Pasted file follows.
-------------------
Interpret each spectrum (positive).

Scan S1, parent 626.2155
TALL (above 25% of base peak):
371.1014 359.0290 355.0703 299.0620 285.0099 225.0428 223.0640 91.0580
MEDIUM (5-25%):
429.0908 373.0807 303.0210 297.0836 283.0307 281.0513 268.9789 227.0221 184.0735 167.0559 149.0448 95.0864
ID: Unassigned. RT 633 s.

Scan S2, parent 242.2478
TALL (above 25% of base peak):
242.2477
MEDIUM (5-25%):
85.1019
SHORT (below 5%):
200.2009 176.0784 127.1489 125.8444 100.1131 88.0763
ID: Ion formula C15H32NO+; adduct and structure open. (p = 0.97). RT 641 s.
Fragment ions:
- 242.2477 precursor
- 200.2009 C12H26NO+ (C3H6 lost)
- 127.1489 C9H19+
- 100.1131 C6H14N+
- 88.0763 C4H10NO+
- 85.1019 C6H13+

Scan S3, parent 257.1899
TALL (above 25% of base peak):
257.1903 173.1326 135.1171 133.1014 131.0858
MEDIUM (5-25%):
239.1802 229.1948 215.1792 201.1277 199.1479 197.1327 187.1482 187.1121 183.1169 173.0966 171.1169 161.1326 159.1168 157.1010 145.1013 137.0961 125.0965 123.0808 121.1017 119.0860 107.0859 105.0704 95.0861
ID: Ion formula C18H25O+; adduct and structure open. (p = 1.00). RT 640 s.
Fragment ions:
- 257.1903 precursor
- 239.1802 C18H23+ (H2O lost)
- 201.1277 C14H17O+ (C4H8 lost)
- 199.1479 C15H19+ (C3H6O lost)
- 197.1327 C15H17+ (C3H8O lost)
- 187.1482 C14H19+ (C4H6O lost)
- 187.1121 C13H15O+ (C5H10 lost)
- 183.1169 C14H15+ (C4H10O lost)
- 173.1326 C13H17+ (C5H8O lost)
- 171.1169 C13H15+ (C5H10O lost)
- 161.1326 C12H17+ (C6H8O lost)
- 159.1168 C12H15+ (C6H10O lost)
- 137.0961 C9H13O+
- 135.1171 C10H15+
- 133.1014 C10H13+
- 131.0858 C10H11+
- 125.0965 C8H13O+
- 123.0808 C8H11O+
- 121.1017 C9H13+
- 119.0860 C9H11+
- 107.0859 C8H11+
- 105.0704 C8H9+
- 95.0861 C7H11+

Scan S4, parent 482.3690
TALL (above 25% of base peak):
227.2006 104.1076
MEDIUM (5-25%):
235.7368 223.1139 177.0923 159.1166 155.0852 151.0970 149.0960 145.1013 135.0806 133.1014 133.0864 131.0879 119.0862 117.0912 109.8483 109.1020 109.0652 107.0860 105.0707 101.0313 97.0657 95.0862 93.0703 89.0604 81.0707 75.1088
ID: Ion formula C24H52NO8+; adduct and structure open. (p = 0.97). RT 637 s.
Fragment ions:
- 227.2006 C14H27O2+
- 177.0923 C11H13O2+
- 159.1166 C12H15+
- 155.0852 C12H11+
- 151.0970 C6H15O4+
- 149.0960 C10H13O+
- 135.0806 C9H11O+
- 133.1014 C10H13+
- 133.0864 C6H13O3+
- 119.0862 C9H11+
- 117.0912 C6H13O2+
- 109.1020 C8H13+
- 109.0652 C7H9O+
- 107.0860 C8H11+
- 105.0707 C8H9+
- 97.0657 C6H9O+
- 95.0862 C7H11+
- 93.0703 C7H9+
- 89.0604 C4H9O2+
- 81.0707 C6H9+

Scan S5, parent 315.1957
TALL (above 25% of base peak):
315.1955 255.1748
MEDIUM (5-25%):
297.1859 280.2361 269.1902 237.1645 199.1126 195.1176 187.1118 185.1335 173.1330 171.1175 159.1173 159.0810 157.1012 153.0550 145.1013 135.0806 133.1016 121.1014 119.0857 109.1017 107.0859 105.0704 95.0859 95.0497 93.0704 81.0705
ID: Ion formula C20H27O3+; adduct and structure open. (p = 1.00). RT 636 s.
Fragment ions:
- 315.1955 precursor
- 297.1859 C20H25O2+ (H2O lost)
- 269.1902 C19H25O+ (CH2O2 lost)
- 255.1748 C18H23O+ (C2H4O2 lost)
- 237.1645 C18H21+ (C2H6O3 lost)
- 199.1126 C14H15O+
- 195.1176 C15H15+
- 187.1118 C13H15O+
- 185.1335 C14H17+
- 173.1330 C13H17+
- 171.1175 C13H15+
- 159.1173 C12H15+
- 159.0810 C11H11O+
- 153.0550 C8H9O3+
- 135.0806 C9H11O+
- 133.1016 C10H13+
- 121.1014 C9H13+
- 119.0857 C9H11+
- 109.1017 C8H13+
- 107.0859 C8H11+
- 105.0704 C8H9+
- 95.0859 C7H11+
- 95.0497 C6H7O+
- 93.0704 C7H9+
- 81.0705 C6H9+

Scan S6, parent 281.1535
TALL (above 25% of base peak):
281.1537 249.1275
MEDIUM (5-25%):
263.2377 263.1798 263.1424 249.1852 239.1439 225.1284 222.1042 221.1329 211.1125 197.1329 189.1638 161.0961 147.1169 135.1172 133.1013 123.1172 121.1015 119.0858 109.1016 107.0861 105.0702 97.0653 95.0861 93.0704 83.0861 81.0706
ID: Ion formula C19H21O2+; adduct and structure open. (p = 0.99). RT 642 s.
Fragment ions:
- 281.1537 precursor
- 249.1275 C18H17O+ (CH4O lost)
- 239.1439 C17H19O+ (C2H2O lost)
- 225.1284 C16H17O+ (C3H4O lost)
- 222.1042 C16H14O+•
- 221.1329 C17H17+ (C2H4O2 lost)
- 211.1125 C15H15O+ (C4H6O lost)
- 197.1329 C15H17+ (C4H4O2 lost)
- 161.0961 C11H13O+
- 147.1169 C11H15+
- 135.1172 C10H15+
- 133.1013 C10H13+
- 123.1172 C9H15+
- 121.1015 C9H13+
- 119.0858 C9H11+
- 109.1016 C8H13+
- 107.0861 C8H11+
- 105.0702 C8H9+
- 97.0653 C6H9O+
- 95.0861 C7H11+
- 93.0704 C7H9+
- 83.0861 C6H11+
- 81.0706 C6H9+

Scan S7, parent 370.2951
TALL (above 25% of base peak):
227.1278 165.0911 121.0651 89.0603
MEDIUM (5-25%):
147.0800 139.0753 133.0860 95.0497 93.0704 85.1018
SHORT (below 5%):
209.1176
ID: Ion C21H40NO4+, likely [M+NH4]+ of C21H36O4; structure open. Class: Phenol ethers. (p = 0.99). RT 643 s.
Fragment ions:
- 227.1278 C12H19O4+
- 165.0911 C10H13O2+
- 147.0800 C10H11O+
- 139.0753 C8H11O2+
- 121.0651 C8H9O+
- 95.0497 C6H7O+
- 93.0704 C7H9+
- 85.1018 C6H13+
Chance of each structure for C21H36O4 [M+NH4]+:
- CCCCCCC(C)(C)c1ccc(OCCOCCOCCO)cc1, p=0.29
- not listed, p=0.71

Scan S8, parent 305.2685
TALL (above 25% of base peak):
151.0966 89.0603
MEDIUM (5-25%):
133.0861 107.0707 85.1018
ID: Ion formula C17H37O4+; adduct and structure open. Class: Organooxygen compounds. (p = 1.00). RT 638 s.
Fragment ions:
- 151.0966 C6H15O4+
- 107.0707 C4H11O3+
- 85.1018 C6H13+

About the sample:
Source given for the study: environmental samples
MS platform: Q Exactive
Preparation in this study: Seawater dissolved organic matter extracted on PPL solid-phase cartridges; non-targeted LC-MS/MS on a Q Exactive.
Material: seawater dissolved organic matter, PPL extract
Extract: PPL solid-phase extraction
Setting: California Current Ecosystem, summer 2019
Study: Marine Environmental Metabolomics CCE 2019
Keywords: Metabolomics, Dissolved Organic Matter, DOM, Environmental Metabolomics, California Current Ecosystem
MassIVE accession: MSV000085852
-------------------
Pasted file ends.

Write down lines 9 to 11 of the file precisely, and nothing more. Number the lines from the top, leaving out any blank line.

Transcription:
TALL (above 25% of base peak):
242.2477
MEDIUM (5-25%):